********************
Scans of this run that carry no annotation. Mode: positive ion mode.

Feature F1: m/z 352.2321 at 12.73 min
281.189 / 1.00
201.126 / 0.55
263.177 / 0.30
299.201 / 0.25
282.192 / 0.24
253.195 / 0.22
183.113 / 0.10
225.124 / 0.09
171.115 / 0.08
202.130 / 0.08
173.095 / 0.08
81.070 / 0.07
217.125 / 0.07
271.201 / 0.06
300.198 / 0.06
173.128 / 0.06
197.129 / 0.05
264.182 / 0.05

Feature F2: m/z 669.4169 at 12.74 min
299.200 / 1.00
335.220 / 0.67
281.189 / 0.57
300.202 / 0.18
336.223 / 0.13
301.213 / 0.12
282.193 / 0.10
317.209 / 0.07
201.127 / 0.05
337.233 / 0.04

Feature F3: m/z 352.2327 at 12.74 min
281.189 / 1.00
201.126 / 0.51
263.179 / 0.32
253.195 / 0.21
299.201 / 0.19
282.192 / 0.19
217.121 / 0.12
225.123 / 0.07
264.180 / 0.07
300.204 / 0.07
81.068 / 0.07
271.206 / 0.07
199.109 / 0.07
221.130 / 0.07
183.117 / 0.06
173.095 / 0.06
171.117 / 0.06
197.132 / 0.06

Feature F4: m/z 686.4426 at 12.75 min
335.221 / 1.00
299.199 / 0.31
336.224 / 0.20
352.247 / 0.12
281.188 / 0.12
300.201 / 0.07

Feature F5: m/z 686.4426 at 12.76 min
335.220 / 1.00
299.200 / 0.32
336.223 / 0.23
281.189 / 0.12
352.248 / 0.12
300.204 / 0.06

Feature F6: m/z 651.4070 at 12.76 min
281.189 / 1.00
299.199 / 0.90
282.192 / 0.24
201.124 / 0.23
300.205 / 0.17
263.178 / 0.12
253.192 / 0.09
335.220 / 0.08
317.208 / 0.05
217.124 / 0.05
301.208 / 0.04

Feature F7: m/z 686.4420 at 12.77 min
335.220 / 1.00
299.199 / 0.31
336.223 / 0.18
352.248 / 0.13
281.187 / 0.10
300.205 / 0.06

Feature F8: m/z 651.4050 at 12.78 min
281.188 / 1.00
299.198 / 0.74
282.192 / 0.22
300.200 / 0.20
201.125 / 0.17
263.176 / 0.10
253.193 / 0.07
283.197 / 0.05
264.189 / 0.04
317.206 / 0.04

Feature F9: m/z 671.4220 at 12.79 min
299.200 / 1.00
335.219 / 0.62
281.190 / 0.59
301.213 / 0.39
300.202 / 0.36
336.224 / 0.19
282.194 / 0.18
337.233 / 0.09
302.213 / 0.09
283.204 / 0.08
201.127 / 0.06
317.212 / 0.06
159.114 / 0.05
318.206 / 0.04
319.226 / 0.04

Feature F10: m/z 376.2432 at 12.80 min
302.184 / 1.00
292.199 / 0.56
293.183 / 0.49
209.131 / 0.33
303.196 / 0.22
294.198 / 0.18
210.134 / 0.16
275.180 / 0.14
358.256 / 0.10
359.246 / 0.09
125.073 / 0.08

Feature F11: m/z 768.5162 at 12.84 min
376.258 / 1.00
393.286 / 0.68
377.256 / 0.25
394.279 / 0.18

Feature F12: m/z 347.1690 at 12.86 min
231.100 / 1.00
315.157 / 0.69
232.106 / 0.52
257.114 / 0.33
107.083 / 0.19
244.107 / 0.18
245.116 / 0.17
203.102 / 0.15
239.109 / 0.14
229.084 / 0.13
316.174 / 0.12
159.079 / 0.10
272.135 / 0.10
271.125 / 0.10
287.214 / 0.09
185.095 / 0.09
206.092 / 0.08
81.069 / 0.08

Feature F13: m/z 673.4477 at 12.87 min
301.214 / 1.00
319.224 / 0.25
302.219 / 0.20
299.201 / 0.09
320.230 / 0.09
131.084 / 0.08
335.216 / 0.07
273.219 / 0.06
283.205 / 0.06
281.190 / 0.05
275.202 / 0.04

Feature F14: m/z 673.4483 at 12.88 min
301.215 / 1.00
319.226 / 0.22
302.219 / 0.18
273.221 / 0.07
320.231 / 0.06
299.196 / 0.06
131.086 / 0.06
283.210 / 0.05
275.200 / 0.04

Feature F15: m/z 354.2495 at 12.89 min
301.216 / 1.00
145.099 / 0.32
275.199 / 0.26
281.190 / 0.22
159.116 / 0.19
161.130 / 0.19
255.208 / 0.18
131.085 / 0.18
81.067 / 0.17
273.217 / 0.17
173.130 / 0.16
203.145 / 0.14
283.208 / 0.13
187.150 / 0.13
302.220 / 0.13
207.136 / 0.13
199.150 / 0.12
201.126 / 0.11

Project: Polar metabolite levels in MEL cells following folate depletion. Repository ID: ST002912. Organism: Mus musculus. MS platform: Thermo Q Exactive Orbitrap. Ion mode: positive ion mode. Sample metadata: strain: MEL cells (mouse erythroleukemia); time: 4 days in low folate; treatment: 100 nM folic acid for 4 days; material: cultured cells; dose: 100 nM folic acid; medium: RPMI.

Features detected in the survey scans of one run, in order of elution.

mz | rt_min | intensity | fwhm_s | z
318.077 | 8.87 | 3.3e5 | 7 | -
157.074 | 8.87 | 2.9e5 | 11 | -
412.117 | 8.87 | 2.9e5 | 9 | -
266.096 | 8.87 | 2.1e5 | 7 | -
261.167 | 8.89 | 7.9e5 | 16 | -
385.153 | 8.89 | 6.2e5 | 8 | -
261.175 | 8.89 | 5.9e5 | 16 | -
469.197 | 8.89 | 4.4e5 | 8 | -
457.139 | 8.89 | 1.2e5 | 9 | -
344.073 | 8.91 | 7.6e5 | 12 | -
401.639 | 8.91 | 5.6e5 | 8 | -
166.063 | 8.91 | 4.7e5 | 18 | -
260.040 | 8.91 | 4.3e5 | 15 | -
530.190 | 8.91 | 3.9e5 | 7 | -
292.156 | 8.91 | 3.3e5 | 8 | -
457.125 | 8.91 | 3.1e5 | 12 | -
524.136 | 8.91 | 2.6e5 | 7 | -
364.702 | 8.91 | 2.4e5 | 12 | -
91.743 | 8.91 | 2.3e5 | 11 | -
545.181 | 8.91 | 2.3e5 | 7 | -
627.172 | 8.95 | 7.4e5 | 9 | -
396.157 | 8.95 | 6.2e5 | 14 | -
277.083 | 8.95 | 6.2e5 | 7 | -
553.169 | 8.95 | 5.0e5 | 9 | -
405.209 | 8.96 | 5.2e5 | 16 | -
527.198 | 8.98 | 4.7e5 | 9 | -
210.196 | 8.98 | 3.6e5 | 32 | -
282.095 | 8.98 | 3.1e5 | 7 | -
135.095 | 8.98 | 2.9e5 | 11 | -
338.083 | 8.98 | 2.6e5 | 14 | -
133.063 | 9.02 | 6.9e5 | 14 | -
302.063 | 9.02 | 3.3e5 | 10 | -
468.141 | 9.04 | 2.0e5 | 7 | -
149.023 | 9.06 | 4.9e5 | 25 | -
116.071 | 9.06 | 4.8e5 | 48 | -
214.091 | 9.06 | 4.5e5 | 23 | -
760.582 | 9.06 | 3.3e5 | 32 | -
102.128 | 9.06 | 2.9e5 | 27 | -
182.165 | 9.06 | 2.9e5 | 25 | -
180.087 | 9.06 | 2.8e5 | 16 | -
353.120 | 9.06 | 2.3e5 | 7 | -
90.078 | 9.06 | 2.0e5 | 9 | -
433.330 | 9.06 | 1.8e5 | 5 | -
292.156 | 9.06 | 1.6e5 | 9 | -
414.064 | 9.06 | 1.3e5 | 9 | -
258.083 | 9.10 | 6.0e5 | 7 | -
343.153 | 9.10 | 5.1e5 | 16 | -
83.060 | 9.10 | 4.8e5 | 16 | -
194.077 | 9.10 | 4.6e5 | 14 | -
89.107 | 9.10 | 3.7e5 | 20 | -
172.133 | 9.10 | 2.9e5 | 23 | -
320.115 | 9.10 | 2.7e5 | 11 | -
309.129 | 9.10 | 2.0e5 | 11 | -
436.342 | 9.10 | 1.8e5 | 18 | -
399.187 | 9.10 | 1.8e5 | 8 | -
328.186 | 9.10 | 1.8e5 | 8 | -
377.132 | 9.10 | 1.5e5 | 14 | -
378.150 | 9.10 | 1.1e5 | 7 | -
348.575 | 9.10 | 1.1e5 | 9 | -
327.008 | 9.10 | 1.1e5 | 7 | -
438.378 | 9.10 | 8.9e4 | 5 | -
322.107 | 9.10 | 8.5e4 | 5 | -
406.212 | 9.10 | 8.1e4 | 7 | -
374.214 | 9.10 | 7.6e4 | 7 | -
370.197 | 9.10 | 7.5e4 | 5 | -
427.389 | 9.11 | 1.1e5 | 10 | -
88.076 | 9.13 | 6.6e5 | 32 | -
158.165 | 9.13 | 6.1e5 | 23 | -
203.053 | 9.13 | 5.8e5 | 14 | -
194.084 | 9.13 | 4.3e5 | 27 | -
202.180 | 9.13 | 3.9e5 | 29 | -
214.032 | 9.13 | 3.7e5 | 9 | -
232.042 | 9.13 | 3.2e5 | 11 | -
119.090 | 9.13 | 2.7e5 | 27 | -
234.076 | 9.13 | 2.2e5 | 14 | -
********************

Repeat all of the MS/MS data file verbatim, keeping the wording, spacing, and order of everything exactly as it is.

Scans of this run that carry no annotation. Mode: positive ion mode.

Feature F1: m/z 352.2321 at 12.73 min
281.189 / 1.00
201.126 / 0.55
263.177 / 0.30
299.201 / 0.25
282.192 / 0.24
253.195 / 0.22
183.113 / 0.10
225.124 / 0.09
171.115 / 0.08
202.130 / 0.08
173.095 / 0.08
81.070 / 0.07
217.125 / 0.07
271.201 / 0.06
300.198 / 0.06
173.128 / 0.06
197.129 / 0.05
264.182 / 0.05

Feature F2: m/z 669.4169 at 12.74 min
299.200 / 1.00
335.220 / 0.67
281.189 / 0.57
300.202 / 0.18
336.223 / 0.13
301.213 / 0.12
282.193 / 0.10
317.209 / 0.07
201.127 / 0.05
337.233 / 0.04

Feature F3: m/z 352.2327 at 12.74 min
281.189 / 1.00
201.126 / 0.51
263.179 / 0.32
253.195 / 0.21
299.201 / 0.19
282.192 / 0.19
217.121 / 0.12
225.123 / 0.07
264.180 / 0.07
300.204 / 0.07
81.068 / 0.07
271.206 / 0.07
199.109 / 0.07
221.130 / 0.07
183.117 / 0.06
173.095 / 0.06
171.117 / 0.06
197.132 / 0.06

Feature F4: m/z 686.4426 at 12.75 min
335.221 / 1.00
299.199 / 0.31
336.224 / 0.20
352.247 / 0.12
281.188 / 0.12
300.201 / 0.07

Feature F5: m/z 686.4426 at 12.76 min
335.220 / 1.00
299.200 / 0.32
336.223 / 0.23
281.189 / 0.12
352.248 / 0.12
300.204 / 0.06

Feature F6: m/z 651.4070 at 12.76 min
281.189 / 1.00
299.199 / 0.90
282.192 / 0.24
201.124 / 0.23
300.205 / 0.17
263.178 / 0.12
253.192 / 0.09
335.220 / 0.08
317.208 / 0.05
217.124 / 0.05
301.208 / 0.04

Feature F7: m/z 686.4420 at 12.77 min
335.220 / 1.00
299.199 / 0.31
336.223 / 0.18
352.248 / 0.13
281.187 / 0.10
300.205 / 0.06

Feature F8: m/z 651.4050 at 12.78 min
281.188 / 1.00
299.198 / 0.74
282.192 / 0.22
300.200 / 0.20
201.125 / 0.17
263.176 / 0.10
253.193 / 0.07
283.197 / 0.05
264.189 / 0.04
317.206 / 0.04

Feature F9: m/z 671.4220 at 12.79 min
299.200 / 1.00
335.219 / 0.62
281.190 / 0.59
301.213 / 0.39
300.202 / 0.36
336.224 / 0.19
282.194 / 0.18
337.233 / 0.09
302.213 / 0.09
283.204 / 0.08
201.127 / 0.06
317.212 / 0.06
159.114 / 0.05
318.206 / 0.04
319.226 / 0.04

Feature F10: m/z 376.2432 at 12.80 min
302.184 / 1.00
292.199 / 0.56
293.183 / 0.49
209.131 / 0.33
303.196 / 0.22
294.198 / 0.18
210.134 / 0.16
275.180 / 0.14
358.256 / 0.10
359.246 / 0.09
125.073 / 0.08

Feature F11: m/z 768.5162 at 12.84 min
376.258 / 1.00
393.286 / 0.68
377.256 / 0.25
394.279 / 0.18

Feature F12: m/z 347.1690 at 12.86 min
231.100 / 1.00
315.157 / 0.69
232.106 / 0.52
257.114 / 0.33
107.083 / 0.19
244.107 / 0.18
245.116 / 0.17
203.102 / 0.15
239.109 / 0.14
229.084 / 0.13
316.174 / 0.12
159.079 / 0.10
272.135 / 0.10
271.125 / 0.10
287.214 / 0.09
185.095 / 0.09
206.092 / 0.08
81.069 / 0.08

Feature F13: m/z 673.4477 at 12.87 min
301.214 / 1.00
319.224 / 0.25
302.219 / 0.20
299.201 / 0.09
320.230 / 0.09
131.084 / 0.08
335.216 / 0.07
273.219 / 0.06
283.205 / 0.06
281.190 / 0.05
275.202 / 0.04

Feature F14: m/z 673.4483 at 12.88 min
301.215 / 1.00
319.226 / 0.22
302.219 / 0.18
273.221 / 0.07
320.231 / 0.06
299.196 / 0.06
131.086 / 0.06
283.210 / 0.05
275.200 / 0.04

Feature F15: m/z 354.2495 at 12.89 min
301.216 / 1.00
145.099 / 0.32
275.199 / 0.26
281.190 / 0.22
159.116 / 0.19
161.130 / 0.19
255.208 / 0.18
131.085 / 0.18
81.067 / 0.17
273.217 / 0.17
173.130 / 0.16
203.145 / 0.14
283.208 / 0.13
187.150 / 0.13
302.220 / 0.13
207.136 / 0.13
199.150 / 0.12
201.126 / 0.11

Project: Polar metabolite levels in MEL cells following folate depletion. Repository ID: ST002912. Organism: Mus musculus. MS platform: Thermo Q Exactive Orbitrap. Ion mode: positive ion mode. Sample metadata: strain: MEL cells (mouse erythroleukemia); time: 4 days in low folate; treatment: 100 nM folic acid for 4 days; material: cultured cells; dose: 100 nM folic acid; medium: RPMI.

Features detected in the survey scans of one run, in order of elution.

mz | rt_min | intensity | fwhm_s | z
318.077 | 8.87 | 3.3e5 | 7 | -
157.074 | 8.87 | 2.9e5 | 11 | -
412.117 | 8.87 | 2.9e5 | 9 | -
266.096 | 8.87 | 2.1e5 | 7 | -
261.167 | 8.89 | 7.9e5 | 16 | -
385.153 | 8.89 | 6.2e5 | 8 | -
261.175 | 8.89 | 5.9e5 | 16 | -
469.197 | 8.89 | 4.4e5 | 8 | -
457.139 | 8.89 | 1.2e5 | 9 | -
344.073 | 8.91 | 7.6e5 | 12 | -
401.639 | 8.91 | 5.6e5 | 8 | -
166.063 | 8.91 | 4.7e5 | 18 | -
260.040 | 8.91 | 4.3e5 | 15 | -
530.190 | 8.91 | 3.9e5 | 7 | -
292.156 | 8.91 | 3.3e5 | 8 | -
457.125 | 8.91 | 3.1e5 | 12 | -
524.136 | 8.91 | 2.6e5 | 7 | -
364.702 | 8.91 | 2.4e5 | 12 | -
91.743 | 8.91 | 2.3e5 | 11 | -
545.181 | 8.91 | 2.3e5 | 7 | -
627.172 | 8.95 | 7.4e5 | 9 | -
396.157 | 8.95 | 6.2e5 | 14 | -
277.083 | 8.95 | 6.2e5 | 7 | -
553.169 | 8.95 | 5.0e5 | 9 | -
405.209 | 8.96 | 5.2e5 | 16 | -
527.198 | 8.98 | 4.7e5 | 9 | -
210.196 | 8.98 | 3.6e5 | 32 | -
282.095 | 8.98 | 3.1e5 | 7 | -
135.095 | 8.98 | 2.9e5 | 11 | -
338.083 | 8.98 | 2.6e5 | 14 | -
133.063 | 9.02 | 6.9e5 | 14 | -
302.063 | 9.02 | 3.3e5 | 10 | -
468.141 | 9.04 | 2.0e5 | 7 | -
149.023 | 9.06 | 4.9e5 | 25 | -
116.071 | 9.06 | 4.8e5 | 48 | -
214.091 | 9.06 | 4.5e5 | 23 | -
760.582 | 9.06 | 3.3e5 | 32 | -
102.128 | 9.06 | 2.9e5 | 27 | -
182.165 | 9.06 | 2.9e5 | 25 | -
180.087 | 9.06 | 2.8e5 | 16 | -
353.120 | 9.06 | 2.3e5 | 7 | -
90.078 | 9.06 | 2.0e5 | 9 | -
433.330 | 9.06 | 1.8e5 | 5 | -
292.156 | 9.06 | 1.6e5 | 9 | -
414.064 | 9.06 | 1.3e5 | 9 | -
258.083 | 9.10 | 6.0e5 | 7 | -
343.153 | 9.10 | 5.1e5 | 16 | -
83.060 | 9.10 | 4.8e5 | 16 | -
194.077 | 9.10 | 4.6e5 | 14 | -
89.107 | 9.10 | 3.7e5 | 20 | -
172.133 | 9.10 | 2.9e5 | 23 | -
320.115 | 9.10 | 2.7e5 | 11 | -
309.129 | 9.10 | 2.0e5 | 11 | -
436.342 | 9.10 | 1.8e5 | 18 | -
399.187 | 9.10 | 1.8e5 | 8 | -
328.186 | 9.10 | 1.8e5 | 8 | -
377.132 | 9.10 | 1.5e5 | 14 | -
378.150 | 9.10 | 1.1e5 | 7 | -
348.575 | 9.10 | 1.1e5 | 9 | -
327.008 | 9.10 | 1.1e5 | 7 | -
438.378 | 9.10 | 8.9e4 | 5 | -
322.107 | 9.10 | 8.5e4 | 5 | -
406.212 | 9.10 | 8.1e4 | 7 | -
374.214 | 9.10 | 7.6e4 | 7 | -
370.197 | 9.10 | 7.5e4 | 5 | -
427.389 | 9.11 | 1.1e5 | 10 | -
88.076 | 9.13 | 6.6e5 | 32 | -
158.165 | 9.13 | 6.1e5 | 23 | -
203.053 | 9.13 | 5.8e5 | 14 | -
194.084 | 9.13 | 4.3e5 | 27 | -
202.180 | 9.13 | 3.9e5 | 29 | -
214.032 | 9.13 | 3.7e5 | 9 | -
232.042 | 9.13 | 3.2e5 | 11 | -
119.090 | 9.13 | 2.7e5 | 27 | -
234.076 | 9.13 | 2.2e5 | 14 | -